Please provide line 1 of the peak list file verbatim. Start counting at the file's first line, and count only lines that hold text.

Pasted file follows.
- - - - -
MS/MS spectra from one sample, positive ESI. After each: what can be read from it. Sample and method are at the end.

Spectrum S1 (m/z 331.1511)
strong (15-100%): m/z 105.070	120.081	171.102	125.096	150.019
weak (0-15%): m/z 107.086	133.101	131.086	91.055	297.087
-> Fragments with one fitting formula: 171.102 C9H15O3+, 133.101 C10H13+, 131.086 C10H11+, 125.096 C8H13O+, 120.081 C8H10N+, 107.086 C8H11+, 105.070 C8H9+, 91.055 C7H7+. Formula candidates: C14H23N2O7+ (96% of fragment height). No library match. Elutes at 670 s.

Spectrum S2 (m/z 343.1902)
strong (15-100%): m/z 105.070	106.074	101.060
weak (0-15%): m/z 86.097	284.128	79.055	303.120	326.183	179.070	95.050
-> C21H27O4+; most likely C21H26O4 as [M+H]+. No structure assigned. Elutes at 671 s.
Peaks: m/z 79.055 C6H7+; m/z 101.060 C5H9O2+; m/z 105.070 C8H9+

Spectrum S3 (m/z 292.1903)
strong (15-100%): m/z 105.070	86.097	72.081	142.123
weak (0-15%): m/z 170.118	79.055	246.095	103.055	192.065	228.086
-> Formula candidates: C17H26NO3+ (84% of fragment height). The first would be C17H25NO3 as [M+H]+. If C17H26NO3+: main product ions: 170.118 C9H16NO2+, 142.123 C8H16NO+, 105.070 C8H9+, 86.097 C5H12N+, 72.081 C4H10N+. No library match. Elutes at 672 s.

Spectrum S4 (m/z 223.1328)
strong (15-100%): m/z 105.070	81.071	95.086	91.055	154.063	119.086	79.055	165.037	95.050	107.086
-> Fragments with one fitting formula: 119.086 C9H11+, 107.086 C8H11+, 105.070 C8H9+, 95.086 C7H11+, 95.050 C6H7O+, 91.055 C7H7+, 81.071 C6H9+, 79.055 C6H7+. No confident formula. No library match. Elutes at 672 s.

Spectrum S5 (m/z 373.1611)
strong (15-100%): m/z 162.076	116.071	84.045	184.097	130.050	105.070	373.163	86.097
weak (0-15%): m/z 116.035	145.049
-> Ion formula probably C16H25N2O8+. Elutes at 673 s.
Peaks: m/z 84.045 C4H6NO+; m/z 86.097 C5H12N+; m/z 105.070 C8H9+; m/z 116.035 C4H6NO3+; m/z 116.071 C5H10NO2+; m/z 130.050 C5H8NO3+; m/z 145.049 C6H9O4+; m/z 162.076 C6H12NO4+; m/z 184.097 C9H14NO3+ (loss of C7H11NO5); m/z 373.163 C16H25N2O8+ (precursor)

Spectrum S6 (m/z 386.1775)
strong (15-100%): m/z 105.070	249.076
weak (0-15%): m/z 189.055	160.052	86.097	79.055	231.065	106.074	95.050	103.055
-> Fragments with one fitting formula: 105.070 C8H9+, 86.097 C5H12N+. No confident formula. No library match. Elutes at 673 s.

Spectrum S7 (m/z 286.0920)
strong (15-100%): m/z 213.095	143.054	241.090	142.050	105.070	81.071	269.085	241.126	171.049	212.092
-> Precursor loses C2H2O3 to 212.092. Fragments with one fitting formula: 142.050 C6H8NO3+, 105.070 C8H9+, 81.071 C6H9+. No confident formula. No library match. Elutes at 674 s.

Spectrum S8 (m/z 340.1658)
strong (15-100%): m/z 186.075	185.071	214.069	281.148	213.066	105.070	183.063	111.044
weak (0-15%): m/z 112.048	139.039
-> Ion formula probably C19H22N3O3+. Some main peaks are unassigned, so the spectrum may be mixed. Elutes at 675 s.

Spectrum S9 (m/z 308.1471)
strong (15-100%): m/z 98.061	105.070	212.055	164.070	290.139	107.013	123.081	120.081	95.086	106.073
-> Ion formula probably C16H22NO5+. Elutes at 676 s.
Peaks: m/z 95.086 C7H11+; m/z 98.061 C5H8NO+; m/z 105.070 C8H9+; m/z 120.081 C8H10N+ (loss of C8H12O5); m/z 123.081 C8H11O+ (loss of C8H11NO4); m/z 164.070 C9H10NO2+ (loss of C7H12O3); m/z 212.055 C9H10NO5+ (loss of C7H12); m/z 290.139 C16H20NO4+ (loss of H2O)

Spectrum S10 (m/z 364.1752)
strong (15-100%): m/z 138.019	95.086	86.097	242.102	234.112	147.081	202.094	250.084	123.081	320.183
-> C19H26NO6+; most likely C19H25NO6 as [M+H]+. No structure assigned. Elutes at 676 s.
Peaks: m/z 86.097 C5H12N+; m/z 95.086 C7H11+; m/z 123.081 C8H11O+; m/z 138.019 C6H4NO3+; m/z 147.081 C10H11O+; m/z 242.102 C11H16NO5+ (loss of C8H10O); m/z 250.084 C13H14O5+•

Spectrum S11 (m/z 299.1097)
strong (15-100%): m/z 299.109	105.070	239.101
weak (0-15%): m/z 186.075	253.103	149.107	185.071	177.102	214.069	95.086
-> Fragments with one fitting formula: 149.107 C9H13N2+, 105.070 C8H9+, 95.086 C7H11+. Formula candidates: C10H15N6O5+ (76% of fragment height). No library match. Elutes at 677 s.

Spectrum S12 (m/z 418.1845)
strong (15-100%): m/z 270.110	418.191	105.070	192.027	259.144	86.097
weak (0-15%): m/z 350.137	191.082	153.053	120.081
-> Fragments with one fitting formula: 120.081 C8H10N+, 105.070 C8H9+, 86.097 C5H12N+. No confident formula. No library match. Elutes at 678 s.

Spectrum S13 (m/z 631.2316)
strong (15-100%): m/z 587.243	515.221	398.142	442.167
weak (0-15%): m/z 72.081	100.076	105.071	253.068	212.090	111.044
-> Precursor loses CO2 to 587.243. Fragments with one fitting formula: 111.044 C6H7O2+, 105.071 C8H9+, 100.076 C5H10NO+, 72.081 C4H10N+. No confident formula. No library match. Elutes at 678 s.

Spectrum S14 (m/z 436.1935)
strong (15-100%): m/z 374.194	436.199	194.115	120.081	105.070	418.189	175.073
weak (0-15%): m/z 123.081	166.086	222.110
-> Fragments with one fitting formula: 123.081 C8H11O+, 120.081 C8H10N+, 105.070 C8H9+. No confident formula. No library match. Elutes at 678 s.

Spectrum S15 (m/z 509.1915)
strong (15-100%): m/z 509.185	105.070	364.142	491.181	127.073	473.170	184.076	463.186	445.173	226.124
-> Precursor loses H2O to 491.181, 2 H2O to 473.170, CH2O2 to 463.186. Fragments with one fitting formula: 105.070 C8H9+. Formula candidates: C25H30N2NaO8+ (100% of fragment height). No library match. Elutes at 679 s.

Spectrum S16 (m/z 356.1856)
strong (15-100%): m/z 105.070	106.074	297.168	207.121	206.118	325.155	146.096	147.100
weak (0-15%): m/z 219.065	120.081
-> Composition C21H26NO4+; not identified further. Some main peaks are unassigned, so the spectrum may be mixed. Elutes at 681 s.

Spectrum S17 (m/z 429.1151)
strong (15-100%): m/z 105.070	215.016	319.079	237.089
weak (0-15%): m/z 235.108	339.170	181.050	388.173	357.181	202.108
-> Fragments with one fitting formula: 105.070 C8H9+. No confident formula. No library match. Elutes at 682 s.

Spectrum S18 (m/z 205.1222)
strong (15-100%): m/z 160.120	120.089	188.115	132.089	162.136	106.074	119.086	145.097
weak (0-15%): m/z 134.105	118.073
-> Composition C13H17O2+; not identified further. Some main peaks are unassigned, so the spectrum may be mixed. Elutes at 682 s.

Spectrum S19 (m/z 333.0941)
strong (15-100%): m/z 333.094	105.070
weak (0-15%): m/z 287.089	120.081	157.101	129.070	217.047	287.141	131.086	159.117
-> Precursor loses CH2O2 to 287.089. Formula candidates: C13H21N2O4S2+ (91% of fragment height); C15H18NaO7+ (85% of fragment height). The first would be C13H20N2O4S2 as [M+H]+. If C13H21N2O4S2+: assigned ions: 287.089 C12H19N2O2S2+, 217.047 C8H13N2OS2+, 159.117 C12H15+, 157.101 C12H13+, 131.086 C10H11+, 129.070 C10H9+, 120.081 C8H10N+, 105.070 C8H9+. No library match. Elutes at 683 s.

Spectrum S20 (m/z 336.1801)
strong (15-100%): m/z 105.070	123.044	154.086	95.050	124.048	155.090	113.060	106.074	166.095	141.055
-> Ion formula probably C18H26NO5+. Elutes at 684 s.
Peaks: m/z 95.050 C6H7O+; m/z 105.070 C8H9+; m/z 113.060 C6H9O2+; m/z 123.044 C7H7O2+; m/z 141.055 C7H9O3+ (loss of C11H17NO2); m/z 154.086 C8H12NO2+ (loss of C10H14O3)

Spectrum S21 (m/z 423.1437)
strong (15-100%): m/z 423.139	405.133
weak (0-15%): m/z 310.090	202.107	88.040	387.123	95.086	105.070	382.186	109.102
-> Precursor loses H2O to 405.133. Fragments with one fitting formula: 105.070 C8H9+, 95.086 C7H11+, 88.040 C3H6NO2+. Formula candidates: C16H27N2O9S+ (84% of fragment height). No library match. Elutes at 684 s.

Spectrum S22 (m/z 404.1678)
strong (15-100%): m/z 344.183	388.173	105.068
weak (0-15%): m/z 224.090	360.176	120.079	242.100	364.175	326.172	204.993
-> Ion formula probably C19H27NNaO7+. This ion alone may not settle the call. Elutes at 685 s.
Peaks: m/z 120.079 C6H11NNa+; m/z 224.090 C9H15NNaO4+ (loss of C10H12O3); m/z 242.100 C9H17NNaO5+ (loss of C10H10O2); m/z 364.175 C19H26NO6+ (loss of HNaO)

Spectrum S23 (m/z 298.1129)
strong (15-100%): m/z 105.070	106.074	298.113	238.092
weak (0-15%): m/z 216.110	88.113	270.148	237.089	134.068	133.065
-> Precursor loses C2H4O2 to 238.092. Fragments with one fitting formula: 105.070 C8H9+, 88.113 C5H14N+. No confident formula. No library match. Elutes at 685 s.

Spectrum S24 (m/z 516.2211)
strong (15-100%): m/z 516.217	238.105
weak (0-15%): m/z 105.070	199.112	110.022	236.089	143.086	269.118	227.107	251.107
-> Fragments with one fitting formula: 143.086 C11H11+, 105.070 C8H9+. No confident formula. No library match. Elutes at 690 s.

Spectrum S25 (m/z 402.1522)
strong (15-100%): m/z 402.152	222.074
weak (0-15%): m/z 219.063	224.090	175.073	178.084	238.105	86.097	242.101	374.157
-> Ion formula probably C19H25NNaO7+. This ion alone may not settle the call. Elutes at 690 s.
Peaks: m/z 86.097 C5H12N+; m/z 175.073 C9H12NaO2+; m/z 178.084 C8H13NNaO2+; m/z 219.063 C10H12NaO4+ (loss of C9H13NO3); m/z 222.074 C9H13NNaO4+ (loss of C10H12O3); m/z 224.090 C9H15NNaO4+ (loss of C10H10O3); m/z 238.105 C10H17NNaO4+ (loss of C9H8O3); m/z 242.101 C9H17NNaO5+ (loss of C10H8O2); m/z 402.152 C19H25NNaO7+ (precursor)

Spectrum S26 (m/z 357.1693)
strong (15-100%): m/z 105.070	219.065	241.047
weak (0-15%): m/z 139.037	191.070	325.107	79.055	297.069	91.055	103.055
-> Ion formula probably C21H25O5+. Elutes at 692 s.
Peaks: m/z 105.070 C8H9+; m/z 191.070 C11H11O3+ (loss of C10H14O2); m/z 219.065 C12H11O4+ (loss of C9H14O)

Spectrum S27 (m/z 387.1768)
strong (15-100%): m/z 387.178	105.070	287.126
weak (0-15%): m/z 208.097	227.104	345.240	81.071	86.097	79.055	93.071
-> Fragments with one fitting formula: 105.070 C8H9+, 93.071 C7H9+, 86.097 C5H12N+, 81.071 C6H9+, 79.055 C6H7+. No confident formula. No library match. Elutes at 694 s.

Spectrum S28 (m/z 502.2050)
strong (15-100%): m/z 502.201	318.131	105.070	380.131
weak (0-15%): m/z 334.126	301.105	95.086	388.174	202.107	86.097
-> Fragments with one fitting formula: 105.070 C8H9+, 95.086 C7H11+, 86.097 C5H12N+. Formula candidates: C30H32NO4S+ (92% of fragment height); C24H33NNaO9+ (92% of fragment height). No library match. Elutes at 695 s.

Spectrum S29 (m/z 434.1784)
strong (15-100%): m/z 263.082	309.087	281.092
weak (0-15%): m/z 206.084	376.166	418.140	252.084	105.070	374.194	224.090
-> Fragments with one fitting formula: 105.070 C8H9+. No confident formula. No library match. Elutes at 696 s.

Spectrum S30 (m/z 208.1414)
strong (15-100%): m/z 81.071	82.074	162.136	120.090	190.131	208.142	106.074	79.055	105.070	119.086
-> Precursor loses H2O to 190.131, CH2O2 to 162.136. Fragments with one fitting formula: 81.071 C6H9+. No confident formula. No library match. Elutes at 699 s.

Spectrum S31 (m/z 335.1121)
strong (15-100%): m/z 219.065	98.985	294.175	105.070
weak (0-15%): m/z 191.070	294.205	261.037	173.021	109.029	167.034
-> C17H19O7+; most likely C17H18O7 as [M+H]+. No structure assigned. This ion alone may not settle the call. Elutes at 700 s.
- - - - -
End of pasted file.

MS/MS spectra from one sample, positive ESI. After each: what can be read from it. Sample and method are at the end.